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Flavor and Soul

Italian America at Its African American Edge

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Description

In the United States, African American and Italian cultures have been intertwined for more than a hundred years. From as early as nineteenth-century African American opera star Thomas Bowers—“The Colored Mario”—all the way to hip-hop entrepreneur Puff Daddy dubbing himself “the Black Sinatra,” the affinity between black and Italian cultures runs deep and wide. Once you start looking, you’ll find these connections everywhere. Sinatra croons bel canto over the limousine swing of the Count Basie band. Snoop Dogg deftly tosses off the line “I’m Lucky Luciano ’bout to sing soprano.” Like the Brooklyn pizzeria and candy store in Spike Lee’s Do the Right Thing and Jungle Fever, or the basketball sidelines where Italian American coaches Rick Pitino and John Calipari mix it up with their African American players, black/Italian connections are a thing to behold—and to investigate.

In Flavor and Soul, John Gennari spotlights this affinity, calling it “the edge”—now smooth, sometimes serrated—between Italian American and African American culture. He argues that the edge is a space of mutual emulation and suspicion, a joyous cultural meeting sometimes darkened by violent collision. Through studies of music and sound, film and media, sports and foodways, Gennari shows how an Afro-Italian sensibility has nourished and vitalized American culture writ large, even as Italian Americans and African Americans have fought each other for urban space, recognition of overlapping histories of suffering and exclusion, and political and personal rispetto.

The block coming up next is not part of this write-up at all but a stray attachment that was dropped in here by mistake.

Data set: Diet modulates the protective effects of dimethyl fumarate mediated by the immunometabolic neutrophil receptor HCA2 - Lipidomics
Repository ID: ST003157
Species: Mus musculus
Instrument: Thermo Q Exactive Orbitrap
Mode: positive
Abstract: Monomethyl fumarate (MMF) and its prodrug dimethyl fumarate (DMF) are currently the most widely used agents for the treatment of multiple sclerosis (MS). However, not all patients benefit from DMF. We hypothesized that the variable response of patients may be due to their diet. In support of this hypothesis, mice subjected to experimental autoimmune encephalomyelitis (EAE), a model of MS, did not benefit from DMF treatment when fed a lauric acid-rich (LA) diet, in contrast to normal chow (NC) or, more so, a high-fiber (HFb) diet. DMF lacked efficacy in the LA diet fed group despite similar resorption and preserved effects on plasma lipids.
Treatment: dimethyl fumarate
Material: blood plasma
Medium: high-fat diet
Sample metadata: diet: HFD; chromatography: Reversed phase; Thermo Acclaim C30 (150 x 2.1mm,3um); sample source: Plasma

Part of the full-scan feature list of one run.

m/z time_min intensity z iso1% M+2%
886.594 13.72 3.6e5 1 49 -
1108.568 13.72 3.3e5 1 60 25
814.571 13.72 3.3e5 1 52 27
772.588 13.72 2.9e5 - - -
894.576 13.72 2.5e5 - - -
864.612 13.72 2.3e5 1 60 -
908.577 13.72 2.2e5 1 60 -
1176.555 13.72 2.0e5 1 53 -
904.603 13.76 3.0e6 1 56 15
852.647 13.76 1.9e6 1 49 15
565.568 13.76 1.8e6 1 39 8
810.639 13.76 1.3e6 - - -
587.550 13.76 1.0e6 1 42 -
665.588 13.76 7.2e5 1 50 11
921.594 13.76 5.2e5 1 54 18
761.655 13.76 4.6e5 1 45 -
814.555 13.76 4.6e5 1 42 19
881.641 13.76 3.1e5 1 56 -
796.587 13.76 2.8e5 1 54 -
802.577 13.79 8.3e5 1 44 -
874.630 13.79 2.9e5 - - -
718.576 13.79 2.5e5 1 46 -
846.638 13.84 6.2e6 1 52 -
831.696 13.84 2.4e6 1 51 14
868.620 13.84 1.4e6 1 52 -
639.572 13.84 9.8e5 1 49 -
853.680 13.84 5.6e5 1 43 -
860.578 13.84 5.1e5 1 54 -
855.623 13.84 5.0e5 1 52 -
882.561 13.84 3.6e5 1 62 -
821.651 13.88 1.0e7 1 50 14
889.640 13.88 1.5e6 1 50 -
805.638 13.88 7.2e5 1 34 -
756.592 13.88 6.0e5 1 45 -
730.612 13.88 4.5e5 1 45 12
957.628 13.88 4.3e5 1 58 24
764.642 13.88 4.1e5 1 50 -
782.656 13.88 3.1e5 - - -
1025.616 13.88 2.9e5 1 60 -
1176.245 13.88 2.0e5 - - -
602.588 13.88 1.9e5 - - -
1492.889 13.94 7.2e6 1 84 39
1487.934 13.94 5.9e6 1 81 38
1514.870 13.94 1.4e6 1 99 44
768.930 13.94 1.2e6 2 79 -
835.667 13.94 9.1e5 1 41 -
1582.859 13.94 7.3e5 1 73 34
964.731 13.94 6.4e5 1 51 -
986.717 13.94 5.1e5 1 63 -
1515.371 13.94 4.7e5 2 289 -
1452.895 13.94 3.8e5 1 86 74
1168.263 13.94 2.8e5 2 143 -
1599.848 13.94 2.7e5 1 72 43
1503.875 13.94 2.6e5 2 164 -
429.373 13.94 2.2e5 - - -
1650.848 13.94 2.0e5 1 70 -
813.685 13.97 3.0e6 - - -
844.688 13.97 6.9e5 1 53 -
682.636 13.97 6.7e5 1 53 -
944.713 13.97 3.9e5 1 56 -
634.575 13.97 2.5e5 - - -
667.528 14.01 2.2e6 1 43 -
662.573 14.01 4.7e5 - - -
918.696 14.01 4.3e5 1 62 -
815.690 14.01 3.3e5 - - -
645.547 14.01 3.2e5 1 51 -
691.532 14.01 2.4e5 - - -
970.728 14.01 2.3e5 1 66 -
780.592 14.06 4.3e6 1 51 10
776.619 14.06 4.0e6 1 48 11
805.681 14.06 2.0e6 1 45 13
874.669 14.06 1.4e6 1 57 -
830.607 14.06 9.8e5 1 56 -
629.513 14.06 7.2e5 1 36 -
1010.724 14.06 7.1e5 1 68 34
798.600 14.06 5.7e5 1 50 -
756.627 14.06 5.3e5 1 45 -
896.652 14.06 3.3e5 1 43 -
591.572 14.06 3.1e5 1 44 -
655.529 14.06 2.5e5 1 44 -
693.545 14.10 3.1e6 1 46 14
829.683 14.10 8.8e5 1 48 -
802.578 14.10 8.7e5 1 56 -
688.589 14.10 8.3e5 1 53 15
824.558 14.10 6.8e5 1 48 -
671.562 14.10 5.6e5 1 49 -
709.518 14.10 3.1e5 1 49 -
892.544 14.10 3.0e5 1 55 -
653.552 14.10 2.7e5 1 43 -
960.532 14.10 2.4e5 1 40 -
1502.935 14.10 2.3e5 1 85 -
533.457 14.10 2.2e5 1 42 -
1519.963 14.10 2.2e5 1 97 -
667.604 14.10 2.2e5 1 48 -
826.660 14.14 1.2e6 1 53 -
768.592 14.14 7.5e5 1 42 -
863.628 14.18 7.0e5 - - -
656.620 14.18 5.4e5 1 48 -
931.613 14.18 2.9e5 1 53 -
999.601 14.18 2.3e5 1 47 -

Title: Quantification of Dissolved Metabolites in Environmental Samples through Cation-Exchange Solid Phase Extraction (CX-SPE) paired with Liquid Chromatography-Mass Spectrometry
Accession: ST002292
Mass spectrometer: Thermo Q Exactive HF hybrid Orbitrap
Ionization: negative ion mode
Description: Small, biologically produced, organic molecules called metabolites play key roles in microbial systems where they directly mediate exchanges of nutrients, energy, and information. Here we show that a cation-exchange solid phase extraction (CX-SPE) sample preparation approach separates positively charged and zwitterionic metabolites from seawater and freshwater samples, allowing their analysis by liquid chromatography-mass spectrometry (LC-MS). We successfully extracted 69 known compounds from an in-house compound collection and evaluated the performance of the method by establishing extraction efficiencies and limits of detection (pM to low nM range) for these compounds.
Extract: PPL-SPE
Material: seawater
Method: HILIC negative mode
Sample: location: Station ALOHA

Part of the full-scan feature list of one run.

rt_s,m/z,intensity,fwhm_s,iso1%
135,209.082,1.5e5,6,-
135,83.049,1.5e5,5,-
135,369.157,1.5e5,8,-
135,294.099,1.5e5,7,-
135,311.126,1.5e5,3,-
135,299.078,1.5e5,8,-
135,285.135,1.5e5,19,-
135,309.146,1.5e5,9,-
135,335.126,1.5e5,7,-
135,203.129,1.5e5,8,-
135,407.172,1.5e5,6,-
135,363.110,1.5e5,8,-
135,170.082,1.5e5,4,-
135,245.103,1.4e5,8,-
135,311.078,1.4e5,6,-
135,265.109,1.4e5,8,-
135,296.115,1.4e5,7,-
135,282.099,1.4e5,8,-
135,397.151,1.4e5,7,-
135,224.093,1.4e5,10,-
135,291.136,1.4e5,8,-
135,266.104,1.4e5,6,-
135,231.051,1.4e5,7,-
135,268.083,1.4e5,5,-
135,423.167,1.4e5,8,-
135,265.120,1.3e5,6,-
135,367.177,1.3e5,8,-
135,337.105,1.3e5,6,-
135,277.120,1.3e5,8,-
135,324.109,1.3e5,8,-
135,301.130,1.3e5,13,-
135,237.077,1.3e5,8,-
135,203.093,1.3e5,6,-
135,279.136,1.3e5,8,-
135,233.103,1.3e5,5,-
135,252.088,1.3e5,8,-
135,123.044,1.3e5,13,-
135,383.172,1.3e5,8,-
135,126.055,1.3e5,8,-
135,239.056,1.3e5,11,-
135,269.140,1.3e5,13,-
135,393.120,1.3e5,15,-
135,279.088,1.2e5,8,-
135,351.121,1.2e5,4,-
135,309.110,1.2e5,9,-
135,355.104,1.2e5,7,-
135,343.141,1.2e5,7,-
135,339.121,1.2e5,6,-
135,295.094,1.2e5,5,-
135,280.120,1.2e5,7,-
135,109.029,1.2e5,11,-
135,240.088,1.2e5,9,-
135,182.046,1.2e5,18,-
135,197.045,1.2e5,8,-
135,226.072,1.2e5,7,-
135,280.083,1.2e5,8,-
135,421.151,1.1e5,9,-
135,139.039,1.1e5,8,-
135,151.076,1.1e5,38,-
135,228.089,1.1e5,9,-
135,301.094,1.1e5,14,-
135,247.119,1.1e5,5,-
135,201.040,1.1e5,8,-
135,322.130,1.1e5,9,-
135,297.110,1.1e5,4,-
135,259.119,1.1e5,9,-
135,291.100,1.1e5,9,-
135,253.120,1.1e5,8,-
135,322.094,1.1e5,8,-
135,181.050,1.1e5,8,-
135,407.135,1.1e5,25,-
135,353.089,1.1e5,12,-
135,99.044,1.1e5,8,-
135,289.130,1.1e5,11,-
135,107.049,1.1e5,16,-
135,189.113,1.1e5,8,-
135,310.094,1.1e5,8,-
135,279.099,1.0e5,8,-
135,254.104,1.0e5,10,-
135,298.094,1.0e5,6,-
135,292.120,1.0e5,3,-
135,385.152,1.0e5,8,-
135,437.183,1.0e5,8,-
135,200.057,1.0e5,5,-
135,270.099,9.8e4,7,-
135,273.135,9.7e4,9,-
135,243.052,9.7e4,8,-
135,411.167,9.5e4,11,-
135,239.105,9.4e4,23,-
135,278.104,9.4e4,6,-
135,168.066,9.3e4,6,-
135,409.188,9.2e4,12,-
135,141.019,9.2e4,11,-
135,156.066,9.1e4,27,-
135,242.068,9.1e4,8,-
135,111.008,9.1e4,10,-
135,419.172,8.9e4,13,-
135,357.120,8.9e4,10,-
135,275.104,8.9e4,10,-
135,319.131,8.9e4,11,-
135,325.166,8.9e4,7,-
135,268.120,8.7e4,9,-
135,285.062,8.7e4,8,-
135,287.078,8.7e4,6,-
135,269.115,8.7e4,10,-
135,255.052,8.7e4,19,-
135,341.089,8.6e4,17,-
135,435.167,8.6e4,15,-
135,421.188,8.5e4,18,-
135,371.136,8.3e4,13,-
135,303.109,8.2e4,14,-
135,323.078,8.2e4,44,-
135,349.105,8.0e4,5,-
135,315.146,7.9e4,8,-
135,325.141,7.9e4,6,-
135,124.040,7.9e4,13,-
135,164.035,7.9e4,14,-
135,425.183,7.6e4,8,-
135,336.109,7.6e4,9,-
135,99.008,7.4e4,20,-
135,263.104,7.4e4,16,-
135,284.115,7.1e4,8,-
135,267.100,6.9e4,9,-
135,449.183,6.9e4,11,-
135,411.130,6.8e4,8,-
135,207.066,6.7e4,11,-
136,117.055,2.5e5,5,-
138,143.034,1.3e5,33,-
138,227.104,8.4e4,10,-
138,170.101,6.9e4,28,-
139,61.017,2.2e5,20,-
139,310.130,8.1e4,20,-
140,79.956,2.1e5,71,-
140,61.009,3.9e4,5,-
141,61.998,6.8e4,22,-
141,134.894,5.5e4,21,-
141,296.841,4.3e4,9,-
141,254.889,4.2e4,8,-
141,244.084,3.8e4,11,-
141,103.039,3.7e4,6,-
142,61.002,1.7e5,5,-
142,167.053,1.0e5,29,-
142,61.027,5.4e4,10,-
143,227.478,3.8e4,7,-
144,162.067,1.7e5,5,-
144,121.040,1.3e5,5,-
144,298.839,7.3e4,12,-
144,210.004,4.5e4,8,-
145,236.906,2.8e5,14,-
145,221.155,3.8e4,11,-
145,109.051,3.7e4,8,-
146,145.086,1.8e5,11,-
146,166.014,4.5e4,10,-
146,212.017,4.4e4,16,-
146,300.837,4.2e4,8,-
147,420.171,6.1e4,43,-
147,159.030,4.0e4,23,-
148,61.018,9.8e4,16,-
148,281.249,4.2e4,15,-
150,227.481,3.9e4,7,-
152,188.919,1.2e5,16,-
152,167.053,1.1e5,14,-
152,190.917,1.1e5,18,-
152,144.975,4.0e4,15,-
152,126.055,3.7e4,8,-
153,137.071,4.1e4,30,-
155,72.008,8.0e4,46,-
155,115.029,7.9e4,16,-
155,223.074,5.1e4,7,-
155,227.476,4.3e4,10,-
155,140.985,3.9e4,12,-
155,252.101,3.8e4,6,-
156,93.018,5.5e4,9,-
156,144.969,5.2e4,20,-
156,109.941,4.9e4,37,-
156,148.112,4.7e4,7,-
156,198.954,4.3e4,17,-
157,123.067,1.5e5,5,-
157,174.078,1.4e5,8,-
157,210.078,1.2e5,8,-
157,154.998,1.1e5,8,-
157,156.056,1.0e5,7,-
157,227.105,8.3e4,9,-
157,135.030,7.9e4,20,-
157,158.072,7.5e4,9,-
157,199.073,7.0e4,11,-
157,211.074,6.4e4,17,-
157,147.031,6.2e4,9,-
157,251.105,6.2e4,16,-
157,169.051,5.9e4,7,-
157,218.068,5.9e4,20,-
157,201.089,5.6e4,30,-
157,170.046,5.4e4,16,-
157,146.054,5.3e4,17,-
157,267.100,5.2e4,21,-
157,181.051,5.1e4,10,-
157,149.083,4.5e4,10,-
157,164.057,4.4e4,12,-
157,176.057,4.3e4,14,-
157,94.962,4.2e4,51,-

Thus, Flavor and Soul is a cultural contact zone—a piazza where people express deep feelings of joy and pleasure, wariness and distrust, amity and enmity. And it is only at such cultural edges, Gennari argues, that America can come to truly understand its racial and ethnic dynamics.

From Publishers Weekly

Jan 09, 2017 – In this thought-provoking, academic, yet often lively study, Gennari, an associate professor of English and ethnic studies at the University of Vermont, explores the intersections between African-American and Italian-American culture. He notes, for instance, how men from both groups have been stigmatized as "dangerous public enemies" while black and Italian-American mothers, epitomized by Aunt Jemima and Mamma Mia, are sentimentalized "as crucial to the mothering' of a nation." Gennari also explores how Italian and black musicians, such as Enrico Caruso and Louis Armstrong, helped replace the U.S.'s Puritan mores with a new, more physically expressive and emotional popular culture. And Frank Sinatra, besides being a "state-sanctioned compulsory experience" for the author's Italian-American New Jersey relatives, was revered by rappers like Puff Daddy and Jay Z for his "stylish virility." In his analysis of Spike Lee's movies, especially Do the Right Thing and Jungle Fever, Gennari convincingly shows how the black film director, who grew up in a multiethnic Brooklyn neighborhood, adroitly captures Italian-American life. Whether he's discussing the relationship between Italian-American basketball coaches and black players or the importance of food to both cultures, Gennari shows that despite tensions between them, black and Italian-Americans have much in common and understand one another better than many outsiders realize.
Flavor and Soul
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  • $17.99
  • Available on iPhone, iPad, iPod touch, and Mac.
  • Category: History
  • Published: Mar 18, 2017
  • Publisher: University of Chicago Press
  • Seller: Chicago Distribution Center
  • Print Length: 296 Pages
  • Language: English
  • Requirements: To view this book, you must have an iOS device with iBooks 1.3.1 or later and iOS 4.3.3 or later, or a Mac with iBooks 1.0 or later and OS X 10.9 or later.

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